“Last year I couldn’t do this. I’d fall right over. I didn’t have the strength in my foot. Look at me.”
I look at Denny and he is standing on one foot, bobbing up and down from heal to toe. He’s pretty pleased.
“What I’ve been doing has worked. I have strength in my foot now. Going to the gym has reduced my pain, from about a five or six, to a three or four.”
We rate pain on a scale of one to ten. So he is still having pain.
“Yeah, when I do the leg press I can do three hundred and eighty-five pounds and when I’m done I press the top with my toes. It’s making a difference.”
I haven’t quite figured out how he is pressing that kind of weight with his toes. That’s a lot of weight. It’s more than his body weight and he’s not a small man. I close my laptop. It’s bedtime. I make a stop in the bathroom. Denny shows up at the doorway.
“What do you want to do on the weekend?” he asks me. It’s Thursday.
“Did you have anything in mind? We babysat the grandkids last weekend.”
“We could go for a walk in Steveston. Or go to Stanley Park. Whatever would make you happy.”
I don’t know what I want to do. I’ve got a headache setting in. I’ve had a crazy week at work, all kinds of issues.
And I’m worrying about Sunday. Last week Denny didn’t like the guest speaker in church. He will be back again this Sunday. I decide not to bring up the subject at the moment and instead I tell Denny we will decide tomorrow what to do on the weekend.
Denny threw a bit of a fit because the speaker made an incorrect statement about Steve Jobs. Denny is an Apple guy.
“All he had to do was Google him,” he told me in the church parking lot as we got into the car. Denny must have googled Steve Jobs during the service.
It was a question of whether Steve Jobs gave charitable contributions. According to Denny, Steve Jobs gave considerably to charity, privately. That sounds kind of Christian to me—your right hand not knowing what your left hand is doing.
Denny was riled because apparently Steve Jobs gave millions to a hospital and to AIDS research. But the speaker held Steve Jobs up as an example of someone who could, but didn’t, give.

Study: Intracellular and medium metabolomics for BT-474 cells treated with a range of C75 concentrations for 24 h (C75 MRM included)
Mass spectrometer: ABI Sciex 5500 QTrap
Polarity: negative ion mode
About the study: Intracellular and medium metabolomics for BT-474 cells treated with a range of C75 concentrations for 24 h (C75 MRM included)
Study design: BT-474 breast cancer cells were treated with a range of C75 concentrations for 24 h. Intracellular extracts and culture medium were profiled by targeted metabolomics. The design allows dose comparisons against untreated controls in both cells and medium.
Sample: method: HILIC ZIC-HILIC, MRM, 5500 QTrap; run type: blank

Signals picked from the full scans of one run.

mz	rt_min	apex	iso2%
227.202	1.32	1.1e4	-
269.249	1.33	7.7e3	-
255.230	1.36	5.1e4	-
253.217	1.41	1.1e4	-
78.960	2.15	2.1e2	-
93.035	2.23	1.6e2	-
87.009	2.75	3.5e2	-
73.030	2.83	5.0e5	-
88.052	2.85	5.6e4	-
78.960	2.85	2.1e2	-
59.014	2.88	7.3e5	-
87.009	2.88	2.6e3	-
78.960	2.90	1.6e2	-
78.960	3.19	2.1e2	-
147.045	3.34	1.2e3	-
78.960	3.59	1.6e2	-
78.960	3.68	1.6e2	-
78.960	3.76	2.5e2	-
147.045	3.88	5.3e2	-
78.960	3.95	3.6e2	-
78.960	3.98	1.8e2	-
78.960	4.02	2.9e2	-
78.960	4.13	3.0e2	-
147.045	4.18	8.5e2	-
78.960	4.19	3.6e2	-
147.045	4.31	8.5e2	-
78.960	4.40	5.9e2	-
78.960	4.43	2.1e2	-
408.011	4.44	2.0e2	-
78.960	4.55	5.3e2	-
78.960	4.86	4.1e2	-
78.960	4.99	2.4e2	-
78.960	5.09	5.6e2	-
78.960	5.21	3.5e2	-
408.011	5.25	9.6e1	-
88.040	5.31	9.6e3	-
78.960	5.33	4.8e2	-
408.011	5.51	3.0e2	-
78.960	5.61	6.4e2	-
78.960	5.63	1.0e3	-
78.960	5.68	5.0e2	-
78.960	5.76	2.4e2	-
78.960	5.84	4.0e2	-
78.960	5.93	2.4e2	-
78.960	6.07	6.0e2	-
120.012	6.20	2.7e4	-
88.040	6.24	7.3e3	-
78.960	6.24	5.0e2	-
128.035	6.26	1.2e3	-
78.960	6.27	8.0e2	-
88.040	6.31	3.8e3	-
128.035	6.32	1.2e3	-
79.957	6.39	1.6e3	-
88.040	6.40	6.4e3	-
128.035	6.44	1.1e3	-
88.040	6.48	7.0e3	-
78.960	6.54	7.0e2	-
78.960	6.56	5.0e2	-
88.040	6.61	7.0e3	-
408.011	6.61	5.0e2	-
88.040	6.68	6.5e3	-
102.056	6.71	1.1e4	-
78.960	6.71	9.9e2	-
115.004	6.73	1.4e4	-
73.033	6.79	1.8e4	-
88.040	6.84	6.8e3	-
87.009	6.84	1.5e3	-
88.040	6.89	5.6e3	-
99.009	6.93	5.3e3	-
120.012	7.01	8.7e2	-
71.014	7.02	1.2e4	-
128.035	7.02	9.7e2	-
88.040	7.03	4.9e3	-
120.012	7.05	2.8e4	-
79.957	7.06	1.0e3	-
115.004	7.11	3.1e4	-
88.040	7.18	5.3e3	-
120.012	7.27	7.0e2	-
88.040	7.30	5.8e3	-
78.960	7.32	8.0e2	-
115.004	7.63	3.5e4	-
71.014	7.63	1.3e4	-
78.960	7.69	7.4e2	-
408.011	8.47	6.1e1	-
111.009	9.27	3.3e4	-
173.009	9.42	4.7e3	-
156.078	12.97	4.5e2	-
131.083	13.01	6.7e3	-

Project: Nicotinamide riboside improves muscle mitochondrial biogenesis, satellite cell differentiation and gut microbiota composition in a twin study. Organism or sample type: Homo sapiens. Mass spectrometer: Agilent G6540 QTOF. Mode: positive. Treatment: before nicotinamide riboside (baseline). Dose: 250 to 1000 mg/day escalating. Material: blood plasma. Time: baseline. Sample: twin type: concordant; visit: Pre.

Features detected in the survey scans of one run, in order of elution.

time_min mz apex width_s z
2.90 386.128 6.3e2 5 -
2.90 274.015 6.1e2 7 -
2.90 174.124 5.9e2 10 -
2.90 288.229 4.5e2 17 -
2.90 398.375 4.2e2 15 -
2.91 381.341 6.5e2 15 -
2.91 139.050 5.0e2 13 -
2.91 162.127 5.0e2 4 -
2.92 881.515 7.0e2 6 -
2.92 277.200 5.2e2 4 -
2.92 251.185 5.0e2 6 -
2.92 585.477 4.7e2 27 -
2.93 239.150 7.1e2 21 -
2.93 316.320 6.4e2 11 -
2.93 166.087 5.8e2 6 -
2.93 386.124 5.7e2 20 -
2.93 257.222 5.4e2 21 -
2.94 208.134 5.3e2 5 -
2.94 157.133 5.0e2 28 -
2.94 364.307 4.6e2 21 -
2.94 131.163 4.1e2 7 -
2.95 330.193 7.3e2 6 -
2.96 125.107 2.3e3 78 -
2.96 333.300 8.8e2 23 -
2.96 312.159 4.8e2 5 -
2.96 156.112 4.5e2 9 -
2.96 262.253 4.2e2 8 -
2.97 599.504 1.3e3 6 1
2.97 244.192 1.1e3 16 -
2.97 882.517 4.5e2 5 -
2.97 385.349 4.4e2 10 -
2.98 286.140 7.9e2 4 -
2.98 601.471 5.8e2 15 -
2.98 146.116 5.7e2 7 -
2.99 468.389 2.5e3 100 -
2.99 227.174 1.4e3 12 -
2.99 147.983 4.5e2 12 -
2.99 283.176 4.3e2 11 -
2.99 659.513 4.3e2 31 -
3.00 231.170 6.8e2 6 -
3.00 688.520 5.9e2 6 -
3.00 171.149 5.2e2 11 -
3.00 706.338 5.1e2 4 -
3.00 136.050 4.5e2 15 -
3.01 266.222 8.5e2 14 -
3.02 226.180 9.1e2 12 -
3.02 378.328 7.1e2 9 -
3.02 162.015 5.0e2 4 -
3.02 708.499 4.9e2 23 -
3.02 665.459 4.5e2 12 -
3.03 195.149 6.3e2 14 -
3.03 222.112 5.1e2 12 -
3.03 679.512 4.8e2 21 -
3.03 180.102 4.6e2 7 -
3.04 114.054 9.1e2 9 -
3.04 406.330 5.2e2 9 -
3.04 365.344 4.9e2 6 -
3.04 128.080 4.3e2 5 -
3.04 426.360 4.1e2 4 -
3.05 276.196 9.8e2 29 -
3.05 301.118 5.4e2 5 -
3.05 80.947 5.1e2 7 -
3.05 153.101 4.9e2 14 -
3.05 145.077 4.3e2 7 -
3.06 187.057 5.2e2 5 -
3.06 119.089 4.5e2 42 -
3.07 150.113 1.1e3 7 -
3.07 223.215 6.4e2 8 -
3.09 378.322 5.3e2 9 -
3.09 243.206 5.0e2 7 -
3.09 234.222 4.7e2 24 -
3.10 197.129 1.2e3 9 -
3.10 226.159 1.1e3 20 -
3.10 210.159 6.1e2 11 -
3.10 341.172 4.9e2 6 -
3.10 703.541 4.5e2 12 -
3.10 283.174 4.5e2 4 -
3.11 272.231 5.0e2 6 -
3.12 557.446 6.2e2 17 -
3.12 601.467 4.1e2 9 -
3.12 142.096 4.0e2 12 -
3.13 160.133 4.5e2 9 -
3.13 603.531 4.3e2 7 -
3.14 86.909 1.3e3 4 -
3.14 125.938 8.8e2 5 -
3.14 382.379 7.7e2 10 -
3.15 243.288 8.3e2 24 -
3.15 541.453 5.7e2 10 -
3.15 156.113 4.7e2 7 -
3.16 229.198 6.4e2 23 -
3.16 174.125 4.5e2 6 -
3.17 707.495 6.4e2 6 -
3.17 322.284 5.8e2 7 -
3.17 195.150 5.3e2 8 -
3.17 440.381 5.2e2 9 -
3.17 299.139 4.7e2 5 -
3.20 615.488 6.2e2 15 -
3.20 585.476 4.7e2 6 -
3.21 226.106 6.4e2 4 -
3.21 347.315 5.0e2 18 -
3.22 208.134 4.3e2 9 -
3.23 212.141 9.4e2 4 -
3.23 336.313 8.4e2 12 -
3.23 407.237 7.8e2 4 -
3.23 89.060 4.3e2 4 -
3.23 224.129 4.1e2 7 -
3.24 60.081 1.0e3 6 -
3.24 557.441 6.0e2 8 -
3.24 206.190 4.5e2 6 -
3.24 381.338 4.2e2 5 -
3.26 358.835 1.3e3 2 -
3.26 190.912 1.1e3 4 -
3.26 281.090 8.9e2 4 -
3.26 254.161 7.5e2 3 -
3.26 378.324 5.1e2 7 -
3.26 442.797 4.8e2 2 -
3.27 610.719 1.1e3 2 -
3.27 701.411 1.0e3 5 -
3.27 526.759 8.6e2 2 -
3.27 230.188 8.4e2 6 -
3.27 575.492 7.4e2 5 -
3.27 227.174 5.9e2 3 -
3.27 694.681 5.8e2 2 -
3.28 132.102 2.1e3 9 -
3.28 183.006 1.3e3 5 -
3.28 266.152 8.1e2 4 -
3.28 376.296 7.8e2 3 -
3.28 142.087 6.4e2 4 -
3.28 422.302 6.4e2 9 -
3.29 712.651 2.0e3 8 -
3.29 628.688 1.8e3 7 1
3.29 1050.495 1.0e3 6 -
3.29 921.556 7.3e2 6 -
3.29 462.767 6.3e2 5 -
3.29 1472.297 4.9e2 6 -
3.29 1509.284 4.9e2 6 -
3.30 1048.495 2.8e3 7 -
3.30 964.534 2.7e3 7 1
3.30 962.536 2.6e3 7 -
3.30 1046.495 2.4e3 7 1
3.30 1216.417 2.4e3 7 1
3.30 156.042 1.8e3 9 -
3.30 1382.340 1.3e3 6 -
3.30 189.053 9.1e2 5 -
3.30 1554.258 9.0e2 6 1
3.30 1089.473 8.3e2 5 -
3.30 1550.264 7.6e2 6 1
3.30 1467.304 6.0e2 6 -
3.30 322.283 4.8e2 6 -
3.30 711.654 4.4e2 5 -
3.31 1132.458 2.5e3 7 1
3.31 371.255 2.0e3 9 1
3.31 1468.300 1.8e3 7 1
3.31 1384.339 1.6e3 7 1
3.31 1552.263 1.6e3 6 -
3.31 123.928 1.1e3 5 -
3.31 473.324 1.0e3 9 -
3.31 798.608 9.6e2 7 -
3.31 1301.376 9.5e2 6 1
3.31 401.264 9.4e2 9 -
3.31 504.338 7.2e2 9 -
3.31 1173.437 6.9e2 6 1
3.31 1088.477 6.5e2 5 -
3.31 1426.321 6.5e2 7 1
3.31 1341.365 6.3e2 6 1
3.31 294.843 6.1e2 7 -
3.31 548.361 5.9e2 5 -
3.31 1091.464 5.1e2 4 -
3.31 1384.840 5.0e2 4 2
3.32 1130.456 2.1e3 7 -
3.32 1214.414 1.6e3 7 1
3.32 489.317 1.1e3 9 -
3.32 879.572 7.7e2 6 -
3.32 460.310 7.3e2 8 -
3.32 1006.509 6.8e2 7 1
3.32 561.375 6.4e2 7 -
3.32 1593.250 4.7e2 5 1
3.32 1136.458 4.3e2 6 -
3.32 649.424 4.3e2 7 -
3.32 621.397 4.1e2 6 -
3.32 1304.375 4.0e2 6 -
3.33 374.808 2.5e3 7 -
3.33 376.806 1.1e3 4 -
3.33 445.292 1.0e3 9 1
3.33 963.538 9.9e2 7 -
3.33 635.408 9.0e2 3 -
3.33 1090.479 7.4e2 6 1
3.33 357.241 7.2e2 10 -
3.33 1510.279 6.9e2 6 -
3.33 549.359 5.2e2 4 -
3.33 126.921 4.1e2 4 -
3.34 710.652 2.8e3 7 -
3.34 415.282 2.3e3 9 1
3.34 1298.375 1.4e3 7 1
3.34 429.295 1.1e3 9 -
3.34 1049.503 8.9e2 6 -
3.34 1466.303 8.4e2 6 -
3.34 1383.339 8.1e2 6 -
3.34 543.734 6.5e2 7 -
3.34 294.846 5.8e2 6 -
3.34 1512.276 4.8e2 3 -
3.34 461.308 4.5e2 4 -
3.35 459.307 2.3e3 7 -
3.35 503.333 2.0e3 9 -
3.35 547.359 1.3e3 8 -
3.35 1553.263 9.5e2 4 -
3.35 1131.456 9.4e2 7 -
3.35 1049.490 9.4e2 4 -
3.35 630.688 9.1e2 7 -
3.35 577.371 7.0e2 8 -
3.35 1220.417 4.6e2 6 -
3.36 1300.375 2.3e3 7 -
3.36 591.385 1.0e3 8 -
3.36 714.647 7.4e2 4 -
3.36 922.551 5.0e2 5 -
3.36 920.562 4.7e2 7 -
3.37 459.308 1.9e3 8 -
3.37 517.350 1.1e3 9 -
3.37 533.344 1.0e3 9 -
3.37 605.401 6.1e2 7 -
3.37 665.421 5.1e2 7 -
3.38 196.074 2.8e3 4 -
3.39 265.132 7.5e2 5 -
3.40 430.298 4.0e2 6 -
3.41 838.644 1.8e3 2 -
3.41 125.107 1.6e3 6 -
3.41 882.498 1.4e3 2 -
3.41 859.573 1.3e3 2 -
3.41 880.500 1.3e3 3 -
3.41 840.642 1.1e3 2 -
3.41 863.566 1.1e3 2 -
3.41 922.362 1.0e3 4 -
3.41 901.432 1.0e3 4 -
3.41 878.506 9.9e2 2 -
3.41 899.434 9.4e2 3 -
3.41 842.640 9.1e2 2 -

“You should be talking to him, not to me,” I said, under my breath, as I nodded in the direction of the speaker while Denny fumed. I was checking nervously around us to see who might over-hear our conversation. During the service Denny had left the sanctuary and gone to sit in the foyer. Another woman came and took his seat beside me.
It’s time for bed. I head to the bedroom and suddenly I feel my heartburn seriously kicking in. I change for bed and then fetch my medication from the kitchen. I try and open the child-proof lid and can’t. Denny is in the living room and offers to help me. I take the bottle to him. He opens it. I take the med but don’t close the bottle all the way. Denny catches me.
“What are you doing?”
“I’m putting it on there so that I can open it next time.”
“This is how you open it. Press down, turn. Just like that. Press down. Turn,” he closes it, opens it. Closes, opens, closes.
It works for him. Denny is “Mr. Security.” Everything has to be closed and locked. The other day he caught me without fully closing the lid to the olive oil.
A rough day is behind me and the weekend is coming. I think I’ll tell Denny tomorrow that we’ll go to Steveston. There is a nice coffee shop there. Right now I’m crawling into bed. I just want to sleep.